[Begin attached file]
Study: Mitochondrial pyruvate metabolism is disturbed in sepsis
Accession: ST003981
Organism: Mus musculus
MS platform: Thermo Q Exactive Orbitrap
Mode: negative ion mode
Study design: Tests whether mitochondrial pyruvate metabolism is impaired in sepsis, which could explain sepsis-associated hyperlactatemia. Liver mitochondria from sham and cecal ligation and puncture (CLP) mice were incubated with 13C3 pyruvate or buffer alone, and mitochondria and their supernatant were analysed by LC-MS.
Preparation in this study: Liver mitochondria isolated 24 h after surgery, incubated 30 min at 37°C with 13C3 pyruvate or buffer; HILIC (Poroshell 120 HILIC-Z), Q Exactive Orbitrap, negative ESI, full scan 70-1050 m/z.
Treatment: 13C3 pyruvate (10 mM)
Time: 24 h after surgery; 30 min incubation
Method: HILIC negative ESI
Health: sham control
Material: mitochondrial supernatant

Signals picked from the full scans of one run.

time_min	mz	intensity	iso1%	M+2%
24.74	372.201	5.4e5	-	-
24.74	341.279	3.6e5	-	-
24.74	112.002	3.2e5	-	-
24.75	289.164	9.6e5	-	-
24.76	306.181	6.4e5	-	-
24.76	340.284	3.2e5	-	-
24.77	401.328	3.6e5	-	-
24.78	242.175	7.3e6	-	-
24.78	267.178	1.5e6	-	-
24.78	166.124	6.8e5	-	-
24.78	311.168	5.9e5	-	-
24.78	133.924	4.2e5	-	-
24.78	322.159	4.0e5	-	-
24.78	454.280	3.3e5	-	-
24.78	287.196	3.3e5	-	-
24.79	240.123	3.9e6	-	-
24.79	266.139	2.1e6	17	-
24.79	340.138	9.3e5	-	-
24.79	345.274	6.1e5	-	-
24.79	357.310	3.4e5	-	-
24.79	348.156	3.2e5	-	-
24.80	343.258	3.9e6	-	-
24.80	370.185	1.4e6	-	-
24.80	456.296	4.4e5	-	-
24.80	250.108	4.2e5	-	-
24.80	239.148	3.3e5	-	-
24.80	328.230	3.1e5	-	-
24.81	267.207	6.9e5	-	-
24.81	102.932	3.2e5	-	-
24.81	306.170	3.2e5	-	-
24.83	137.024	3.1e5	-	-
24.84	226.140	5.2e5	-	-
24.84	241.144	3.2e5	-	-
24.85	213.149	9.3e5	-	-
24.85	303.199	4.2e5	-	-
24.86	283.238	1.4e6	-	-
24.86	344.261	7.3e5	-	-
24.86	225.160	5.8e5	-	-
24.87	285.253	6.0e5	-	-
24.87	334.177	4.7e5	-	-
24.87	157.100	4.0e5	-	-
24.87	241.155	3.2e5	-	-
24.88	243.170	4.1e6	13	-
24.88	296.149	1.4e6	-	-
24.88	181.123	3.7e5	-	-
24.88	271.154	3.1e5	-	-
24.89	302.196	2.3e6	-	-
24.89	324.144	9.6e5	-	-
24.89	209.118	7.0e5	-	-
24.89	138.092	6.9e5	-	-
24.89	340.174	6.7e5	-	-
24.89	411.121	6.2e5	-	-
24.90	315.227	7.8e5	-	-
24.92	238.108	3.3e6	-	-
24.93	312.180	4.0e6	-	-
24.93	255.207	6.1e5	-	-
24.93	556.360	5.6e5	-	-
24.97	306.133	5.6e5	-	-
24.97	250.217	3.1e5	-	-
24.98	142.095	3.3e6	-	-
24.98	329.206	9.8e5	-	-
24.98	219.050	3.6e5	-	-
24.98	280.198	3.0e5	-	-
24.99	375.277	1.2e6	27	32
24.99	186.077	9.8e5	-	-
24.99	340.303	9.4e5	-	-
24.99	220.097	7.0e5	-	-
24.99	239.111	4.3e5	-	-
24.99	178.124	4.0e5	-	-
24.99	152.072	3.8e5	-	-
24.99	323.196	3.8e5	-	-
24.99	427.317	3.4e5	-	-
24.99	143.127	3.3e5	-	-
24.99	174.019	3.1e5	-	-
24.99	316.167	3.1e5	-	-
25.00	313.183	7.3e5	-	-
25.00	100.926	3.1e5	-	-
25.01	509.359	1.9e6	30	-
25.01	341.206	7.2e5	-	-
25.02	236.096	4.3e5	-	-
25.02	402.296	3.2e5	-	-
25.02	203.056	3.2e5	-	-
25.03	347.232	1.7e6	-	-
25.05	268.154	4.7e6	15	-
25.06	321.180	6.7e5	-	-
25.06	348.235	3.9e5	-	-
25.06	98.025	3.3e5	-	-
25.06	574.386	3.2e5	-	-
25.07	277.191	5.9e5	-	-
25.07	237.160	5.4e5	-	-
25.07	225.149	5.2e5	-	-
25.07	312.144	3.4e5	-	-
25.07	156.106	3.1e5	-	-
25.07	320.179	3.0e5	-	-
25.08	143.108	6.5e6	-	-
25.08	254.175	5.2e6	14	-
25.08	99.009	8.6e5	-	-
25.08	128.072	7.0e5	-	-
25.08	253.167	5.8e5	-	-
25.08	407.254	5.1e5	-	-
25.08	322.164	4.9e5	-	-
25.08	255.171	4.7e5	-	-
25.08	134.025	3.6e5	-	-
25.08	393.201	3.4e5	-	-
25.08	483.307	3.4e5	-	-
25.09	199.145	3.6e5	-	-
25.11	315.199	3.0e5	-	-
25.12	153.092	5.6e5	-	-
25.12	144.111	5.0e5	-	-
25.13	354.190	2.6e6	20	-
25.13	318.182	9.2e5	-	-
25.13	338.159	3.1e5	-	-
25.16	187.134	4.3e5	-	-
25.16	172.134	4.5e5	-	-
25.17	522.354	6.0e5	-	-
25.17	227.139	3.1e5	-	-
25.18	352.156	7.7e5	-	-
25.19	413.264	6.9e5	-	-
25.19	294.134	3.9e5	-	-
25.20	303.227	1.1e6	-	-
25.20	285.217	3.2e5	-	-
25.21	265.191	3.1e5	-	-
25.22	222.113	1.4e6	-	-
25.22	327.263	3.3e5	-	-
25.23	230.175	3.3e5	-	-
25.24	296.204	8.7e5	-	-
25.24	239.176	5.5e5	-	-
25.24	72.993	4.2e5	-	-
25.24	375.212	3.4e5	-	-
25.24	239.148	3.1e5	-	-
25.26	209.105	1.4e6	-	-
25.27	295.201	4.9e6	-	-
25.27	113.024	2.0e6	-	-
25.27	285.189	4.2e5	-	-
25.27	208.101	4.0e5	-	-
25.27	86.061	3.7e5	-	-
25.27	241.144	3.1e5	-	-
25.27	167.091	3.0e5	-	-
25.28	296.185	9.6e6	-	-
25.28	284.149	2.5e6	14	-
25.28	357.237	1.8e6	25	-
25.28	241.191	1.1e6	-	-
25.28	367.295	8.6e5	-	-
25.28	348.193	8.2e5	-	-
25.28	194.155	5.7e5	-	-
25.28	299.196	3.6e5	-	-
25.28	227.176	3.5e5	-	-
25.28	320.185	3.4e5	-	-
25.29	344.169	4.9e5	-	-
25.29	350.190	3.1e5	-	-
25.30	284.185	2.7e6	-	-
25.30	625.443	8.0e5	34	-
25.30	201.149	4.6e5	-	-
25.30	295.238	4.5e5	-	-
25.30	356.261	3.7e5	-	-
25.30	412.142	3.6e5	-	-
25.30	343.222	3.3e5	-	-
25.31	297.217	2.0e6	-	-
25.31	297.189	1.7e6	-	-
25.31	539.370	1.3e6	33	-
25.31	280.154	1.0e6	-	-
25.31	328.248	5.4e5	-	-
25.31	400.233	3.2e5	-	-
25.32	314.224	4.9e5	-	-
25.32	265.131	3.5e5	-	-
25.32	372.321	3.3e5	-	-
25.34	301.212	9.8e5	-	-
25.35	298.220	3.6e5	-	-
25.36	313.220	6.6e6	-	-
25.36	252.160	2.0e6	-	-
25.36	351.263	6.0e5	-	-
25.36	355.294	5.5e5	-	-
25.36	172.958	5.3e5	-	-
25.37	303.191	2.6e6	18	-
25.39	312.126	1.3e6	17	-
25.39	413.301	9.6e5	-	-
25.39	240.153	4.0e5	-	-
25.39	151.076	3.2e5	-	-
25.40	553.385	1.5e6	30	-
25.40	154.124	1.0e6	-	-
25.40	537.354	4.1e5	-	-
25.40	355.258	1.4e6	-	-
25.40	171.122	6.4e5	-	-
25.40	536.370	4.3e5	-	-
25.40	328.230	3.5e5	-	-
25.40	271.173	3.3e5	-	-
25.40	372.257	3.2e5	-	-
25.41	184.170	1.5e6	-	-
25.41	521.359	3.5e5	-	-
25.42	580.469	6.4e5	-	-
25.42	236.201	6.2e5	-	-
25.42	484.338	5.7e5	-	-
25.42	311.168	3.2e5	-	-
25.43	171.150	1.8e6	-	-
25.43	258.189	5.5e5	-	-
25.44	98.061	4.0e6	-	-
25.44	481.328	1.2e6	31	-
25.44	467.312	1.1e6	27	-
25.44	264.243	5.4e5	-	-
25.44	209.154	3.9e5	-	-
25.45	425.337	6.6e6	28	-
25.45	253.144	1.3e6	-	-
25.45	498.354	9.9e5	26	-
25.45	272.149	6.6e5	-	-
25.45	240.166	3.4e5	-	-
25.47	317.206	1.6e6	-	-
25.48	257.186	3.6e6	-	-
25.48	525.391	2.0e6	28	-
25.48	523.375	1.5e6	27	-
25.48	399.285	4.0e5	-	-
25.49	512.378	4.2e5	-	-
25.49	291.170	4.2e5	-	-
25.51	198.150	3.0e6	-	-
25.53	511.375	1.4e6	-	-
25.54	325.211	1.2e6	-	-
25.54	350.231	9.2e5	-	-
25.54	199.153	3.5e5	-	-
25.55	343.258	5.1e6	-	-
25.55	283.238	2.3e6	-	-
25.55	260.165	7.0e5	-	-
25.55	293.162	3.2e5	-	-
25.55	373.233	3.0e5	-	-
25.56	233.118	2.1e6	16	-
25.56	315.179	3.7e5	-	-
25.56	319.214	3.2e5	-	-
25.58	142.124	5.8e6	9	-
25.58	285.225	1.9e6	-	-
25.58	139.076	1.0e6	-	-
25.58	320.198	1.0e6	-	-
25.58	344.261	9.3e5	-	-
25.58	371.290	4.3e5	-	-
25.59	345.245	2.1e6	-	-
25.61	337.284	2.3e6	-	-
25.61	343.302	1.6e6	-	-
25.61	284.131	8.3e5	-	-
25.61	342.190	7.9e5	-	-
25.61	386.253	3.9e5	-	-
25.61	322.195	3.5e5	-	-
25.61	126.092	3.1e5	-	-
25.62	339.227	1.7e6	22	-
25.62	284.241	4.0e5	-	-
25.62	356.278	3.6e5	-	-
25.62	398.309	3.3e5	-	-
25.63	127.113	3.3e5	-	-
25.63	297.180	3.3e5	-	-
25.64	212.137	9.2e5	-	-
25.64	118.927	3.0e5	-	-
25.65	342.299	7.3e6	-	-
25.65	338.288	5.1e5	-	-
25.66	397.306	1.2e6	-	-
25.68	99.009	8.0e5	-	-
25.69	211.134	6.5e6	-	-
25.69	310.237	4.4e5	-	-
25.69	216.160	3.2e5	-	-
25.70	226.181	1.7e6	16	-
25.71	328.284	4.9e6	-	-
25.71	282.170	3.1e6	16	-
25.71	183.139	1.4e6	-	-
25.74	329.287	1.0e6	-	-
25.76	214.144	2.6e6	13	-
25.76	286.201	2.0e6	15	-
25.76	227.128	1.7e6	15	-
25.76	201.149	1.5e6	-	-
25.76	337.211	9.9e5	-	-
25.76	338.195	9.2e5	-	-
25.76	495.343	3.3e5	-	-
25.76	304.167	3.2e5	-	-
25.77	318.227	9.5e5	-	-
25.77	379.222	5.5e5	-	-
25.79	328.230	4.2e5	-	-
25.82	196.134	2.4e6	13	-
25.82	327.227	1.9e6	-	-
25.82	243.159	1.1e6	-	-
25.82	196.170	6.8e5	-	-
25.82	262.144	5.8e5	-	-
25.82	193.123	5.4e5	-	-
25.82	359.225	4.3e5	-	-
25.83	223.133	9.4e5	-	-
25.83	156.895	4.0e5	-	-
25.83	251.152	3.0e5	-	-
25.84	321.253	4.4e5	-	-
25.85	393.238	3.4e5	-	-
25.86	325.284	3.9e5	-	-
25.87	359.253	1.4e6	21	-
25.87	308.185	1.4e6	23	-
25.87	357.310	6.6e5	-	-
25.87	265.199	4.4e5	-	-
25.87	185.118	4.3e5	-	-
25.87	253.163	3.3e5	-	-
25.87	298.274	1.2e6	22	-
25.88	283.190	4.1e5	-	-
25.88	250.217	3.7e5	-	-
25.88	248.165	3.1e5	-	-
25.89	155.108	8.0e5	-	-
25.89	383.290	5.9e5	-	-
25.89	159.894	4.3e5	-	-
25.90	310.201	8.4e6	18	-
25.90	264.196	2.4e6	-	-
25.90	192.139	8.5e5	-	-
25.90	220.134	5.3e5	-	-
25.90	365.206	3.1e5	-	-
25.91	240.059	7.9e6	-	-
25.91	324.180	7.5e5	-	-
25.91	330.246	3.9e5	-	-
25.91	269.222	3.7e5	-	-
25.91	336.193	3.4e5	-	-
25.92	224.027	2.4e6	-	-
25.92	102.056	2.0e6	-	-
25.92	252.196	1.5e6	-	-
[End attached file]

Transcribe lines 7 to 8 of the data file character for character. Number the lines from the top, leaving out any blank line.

Preparation in this study: Liver mitochondria isolated 24 h after surgery, incubated 30 min at 37°C with 13C3 pyruvate or buffer; HILIC (Poroshell 120 HILIC-Z), Q Exactive Orbitrap, negative ESI, full scan 70-1050 m/z.
Treatment: 13C3 pyruvate (10 mM)